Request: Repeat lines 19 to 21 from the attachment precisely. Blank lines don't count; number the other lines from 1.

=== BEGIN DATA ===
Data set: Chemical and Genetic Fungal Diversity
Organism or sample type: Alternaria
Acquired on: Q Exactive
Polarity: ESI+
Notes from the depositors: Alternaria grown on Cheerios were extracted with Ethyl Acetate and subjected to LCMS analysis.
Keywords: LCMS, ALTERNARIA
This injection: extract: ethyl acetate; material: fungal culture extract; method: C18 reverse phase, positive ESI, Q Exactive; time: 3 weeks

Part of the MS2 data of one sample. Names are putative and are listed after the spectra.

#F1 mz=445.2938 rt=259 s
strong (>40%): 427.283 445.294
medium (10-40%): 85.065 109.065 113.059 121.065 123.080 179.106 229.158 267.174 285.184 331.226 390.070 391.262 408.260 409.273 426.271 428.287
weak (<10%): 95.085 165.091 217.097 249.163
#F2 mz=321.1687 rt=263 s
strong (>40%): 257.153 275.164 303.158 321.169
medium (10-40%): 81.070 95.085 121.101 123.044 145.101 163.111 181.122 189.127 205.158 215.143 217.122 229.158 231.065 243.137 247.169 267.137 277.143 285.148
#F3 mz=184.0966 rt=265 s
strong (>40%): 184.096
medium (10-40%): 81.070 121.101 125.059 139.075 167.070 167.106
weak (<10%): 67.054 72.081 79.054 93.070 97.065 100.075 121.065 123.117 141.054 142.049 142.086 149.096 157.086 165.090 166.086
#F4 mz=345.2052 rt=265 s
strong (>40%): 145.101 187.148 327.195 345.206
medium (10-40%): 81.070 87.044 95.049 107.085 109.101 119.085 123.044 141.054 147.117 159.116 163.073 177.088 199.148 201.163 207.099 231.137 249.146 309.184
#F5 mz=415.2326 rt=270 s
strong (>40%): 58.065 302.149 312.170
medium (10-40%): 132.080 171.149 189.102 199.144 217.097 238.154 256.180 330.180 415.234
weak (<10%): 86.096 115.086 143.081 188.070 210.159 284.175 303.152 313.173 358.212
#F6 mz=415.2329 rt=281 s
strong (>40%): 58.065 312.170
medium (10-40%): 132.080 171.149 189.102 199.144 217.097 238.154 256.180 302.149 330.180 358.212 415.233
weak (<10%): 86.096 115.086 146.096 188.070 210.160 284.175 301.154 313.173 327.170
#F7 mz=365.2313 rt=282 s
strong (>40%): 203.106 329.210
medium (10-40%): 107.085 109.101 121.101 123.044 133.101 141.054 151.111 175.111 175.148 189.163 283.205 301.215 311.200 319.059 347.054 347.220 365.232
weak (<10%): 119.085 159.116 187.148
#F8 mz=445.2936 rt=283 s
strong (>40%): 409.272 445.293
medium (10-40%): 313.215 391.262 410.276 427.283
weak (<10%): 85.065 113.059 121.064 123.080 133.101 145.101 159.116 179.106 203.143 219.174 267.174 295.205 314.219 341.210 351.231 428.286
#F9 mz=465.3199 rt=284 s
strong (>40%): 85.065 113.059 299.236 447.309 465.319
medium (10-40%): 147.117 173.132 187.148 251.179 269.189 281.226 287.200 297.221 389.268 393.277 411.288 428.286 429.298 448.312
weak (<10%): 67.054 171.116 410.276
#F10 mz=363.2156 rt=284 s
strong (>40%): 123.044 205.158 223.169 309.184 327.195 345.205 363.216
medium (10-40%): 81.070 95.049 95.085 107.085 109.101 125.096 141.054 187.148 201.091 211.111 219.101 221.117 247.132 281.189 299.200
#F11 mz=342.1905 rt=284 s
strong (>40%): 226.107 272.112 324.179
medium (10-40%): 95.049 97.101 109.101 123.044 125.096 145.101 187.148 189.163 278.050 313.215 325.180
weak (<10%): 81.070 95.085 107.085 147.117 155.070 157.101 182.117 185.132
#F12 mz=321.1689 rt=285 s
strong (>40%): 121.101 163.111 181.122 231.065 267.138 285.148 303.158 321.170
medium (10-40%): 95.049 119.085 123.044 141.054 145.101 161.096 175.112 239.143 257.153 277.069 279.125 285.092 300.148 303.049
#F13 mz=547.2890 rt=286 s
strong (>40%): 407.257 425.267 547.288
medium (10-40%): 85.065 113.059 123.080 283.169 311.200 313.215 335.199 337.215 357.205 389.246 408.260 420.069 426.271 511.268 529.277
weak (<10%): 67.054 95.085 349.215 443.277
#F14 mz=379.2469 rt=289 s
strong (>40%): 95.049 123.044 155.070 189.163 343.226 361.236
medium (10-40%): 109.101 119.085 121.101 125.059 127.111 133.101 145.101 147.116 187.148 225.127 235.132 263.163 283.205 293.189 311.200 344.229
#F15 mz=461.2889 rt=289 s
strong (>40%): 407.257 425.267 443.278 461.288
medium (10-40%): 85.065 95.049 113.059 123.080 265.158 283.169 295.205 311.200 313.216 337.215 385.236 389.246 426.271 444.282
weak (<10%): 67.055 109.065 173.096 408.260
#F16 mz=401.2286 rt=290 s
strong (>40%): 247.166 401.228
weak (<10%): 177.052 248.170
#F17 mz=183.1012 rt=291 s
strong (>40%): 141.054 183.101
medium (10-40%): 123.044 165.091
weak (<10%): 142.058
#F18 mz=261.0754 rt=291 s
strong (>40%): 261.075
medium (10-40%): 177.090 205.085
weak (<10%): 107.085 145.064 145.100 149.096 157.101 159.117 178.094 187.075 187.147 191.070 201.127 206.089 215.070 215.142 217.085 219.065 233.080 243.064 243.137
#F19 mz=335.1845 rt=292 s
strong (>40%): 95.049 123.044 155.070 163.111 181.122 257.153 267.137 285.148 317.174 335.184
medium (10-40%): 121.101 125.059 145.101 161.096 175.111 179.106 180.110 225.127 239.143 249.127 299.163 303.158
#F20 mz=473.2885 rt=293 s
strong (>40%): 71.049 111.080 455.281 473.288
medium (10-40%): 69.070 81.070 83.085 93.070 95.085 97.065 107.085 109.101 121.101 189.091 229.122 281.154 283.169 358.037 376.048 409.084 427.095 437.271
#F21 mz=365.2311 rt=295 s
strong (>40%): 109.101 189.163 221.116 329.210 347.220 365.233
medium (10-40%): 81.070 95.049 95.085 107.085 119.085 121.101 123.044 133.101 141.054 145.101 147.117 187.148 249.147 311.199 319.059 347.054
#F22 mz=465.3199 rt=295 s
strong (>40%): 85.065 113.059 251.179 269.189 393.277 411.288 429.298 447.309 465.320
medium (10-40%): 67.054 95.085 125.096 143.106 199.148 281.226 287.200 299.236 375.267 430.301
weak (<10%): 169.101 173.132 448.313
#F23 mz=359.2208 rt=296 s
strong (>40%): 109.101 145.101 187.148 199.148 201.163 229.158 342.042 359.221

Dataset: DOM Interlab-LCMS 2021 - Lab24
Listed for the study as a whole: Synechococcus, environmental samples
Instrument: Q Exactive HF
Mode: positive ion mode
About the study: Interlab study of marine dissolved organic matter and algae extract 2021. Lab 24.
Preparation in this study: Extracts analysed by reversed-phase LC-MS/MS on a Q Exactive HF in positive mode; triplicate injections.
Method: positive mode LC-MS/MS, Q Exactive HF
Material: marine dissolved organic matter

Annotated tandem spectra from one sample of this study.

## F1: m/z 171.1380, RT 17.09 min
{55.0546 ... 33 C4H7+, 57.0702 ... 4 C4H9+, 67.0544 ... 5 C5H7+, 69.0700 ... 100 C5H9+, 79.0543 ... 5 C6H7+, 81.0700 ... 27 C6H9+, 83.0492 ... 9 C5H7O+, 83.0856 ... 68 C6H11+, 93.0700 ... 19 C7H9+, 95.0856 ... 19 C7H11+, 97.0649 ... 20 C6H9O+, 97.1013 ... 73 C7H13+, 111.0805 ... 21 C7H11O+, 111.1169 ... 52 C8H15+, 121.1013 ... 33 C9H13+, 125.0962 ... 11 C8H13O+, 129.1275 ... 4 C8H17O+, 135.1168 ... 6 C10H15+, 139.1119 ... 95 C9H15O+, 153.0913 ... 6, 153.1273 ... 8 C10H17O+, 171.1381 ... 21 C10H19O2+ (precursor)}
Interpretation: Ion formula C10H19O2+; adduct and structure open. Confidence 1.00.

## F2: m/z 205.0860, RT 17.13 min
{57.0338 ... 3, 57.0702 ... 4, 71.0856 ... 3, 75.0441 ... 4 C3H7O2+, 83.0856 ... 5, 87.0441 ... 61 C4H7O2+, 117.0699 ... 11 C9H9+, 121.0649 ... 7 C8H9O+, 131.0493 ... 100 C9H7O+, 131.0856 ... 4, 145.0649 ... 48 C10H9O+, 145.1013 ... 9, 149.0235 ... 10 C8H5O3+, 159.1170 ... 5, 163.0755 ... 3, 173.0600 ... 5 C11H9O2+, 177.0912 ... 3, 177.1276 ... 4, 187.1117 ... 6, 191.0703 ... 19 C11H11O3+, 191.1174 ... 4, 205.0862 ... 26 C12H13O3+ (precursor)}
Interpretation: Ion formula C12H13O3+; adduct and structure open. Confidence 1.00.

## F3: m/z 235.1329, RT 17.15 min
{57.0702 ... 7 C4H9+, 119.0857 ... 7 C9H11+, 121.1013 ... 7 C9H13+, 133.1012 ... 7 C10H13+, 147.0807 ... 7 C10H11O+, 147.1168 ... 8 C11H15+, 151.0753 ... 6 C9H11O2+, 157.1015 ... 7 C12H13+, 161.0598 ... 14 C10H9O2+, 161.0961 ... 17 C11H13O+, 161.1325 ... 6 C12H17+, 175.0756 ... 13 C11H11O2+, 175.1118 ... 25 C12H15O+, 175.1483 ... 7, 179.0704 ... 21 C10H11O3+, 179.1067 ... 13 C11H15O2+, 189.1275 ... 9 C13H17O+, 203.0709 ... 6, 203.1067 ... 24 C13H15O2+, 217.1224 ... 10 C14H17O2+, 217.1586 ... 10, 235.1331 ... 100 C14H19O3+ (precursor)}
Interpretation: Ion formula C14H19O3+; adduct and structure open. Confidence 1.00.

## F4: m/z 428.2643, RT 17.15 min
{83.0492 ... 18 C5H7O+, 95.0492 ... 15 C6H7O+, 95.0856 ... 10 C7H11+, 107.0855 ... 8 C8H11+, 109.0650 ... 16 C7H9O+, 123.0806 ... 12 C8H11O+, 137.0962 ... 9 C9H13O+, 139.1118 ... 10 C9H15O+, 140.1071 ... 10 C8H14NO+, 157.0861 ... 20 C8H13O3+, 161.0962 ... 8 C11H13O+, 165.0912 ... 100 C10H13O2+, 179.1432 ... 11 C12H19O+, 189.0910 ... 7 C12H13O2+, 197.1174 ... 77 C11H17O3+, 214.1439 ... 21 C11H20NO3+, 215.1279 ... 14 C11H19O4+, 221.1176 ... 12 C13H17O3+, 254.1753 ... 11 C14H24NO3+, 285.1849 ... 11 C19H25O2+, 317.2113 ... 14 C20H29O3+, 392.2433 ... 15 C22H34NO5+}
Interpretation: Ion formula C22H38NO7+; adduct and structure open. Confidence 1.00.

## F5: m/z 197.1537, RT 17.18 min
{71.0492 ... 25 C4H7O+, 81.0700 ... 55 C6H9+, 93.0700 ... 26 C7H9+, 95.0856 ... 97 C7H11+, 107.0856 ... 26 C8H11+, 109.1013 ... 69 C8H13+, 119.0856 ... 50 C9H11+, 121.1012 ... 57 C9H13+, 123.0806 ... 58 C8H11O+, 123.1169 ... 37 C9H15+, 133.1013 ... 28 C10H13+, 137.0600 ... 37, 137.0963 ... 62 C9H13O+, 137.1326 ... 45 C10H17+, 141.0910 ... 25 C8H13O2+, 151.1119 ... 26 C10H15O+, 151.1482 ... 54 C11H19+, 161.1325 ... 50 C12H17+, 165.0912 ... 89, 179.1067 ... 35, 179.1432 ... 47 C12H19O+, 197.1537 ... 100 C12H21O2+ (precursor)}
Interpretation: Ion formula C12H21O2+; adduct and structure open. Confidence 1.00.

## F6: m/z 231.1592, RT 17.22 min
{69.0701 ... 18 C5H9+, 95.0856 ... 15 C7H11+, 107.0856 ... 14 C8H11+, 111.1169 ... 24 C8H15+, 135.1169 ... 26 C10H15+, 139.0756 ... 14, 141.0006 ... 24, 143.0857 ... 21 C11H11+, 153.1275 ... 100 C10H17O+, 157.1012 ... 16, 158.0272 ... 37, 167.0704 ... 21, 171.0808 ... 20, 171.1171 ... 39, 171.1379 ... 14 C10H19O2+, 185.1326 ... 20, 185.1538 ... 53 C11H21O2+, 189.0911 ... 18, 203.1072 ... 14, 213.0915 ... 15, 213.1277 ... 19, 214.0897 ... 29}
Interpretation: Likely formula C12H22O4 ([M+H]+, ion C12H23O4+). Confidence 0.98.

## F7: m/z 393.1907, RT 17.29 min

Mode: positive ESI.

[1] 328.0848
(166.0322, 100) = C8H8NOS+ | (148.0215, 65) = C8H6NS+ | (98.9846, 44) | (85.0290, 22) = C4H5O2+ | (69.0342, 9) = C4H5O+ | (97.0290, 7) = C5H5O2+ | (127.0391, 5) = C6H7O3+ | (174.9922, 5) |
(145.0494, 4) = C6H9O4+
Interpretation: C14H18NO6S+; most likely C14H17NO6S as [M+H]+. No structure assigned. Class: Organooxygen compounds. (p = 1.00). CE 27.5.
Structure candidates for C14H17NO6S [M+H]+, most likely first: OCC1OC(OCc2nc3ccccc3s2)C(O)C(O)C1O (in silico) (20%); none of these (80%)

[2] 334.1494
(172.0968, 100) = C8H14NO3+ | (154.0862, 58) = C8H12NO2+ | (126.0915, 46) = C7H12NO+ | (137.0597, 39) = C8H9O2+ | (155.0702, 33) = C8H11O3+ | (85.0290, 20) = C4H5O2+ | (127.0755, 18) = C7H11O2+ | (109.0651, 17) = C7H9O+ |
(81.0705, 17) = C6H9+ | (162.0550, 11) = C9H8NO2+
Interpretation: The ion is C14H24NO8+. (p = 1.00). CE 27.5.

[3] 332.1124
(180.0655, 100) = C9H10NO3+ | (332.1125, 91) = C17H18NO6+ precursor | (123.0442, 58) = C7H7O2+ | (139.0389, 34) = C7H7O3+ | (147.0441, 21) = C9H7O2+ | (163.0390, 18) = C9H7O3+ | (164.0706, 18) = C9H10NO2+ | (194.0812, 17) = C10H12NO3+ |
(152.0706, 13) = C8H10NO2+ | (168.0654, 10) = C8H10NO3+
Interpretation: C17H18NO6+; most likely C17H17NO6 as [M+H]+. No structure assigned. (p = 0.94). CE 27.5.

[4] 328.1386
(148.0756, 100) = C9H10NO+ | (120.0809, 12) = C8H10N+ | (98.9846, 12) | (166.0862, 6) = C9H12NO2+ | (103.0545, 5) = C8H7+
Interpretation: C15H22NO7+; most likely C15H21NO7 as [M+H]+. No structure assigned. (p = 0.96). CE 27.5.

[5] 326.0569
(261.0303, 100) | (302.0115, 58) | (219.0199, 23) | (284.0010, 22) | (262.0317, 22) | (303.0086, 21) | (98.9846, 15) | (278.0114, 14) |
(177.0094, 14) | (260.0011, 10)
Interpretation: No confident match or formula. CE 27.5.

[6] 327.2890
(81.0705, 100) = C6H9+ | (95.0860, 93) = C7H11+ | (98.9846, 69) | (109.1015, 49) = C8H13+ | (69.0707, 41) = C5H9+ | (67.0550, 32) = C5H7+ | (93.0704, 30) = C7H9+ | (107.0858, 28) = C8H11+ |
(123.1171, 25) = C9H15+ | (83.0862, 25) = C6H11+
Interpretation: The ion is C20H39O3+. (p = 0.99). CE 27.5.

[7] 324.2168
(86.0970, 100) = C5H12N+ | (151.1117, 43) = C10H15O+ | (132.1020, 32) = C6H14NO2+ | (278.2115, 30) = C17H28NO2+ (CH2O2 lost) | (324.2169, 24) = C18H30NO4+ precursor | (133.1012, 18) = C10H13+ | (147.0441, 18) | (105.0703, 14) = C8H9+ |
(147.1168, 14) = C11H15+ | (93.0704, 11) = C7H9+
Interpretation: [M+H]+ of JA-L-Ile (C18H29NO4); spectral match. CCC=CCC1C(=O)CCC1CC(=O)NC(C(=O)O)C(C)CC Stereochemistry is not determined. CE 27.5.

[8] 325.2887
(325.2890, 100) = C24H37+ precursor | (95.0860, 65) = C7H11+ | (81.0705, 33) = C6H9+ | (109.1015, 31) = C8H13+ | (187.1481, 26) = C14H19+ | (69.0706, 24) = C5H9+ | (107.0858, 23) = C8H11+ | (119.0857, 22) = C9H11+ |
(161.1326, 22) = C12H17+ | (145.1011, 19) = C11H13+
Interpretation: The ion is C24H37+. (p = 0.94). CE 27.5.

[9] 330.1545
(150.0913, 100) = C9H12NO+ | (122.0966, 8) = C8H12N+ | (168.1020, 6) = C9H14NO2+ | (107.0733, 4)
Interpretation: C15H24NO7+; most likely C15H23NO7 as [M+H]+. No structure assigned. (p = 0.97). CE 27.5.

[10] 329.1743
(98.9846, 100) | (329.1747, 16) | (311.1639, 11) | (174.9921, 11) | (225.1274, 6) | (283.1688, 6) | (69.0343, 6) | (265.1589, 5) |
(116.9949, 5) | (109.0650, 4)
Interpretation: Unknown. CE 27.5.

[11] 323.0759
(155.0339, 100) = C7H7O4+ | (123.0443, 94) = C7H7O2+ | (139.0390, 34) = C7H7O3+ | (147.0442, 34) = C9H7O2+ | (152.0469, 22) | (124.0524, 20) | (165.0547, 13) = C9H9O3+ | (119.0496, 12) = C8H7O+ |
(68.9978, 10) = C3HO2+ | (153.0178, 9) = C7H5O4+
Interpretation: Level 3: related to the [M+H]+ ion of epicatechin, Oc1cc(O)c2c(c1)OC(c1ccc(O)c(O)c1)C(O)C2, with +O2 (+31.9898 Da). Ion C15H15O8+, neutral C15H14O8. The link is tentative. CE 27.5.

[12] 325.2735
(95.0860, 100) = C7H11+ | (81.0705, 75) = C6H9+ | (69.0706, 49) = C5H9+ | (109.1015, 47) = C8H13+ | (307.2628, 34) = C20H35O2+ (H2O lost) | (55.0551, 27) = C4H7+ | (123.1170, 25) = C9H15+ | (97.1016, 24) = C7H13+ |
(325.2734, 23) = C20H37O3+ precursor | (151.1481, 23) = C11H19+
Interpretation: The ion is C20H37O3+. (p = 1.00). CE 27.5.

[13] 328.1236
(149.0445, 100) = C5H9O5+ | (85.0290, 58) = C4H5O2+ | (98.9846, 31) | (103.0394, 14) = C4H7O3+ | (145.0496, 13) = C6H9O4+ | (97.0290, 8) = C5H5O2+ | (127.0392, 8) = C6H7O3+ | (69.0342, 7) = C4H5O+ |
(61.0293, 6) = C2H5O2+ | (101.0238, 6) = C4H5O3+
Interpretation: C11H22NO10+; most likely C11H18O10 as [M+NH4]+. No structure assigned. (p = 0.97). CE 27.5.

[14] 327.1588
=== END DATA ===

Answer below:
weak (<10%): 67.054 72.081 79.054 93.070 97.065 100.075 121.065 123.117 141.054 142.049 142.086 149.096 157.086 165.090 166.086
#F4 mz=345.2052 rt=265 s
strong (>40%): 145.101 187.148 327.195 345.206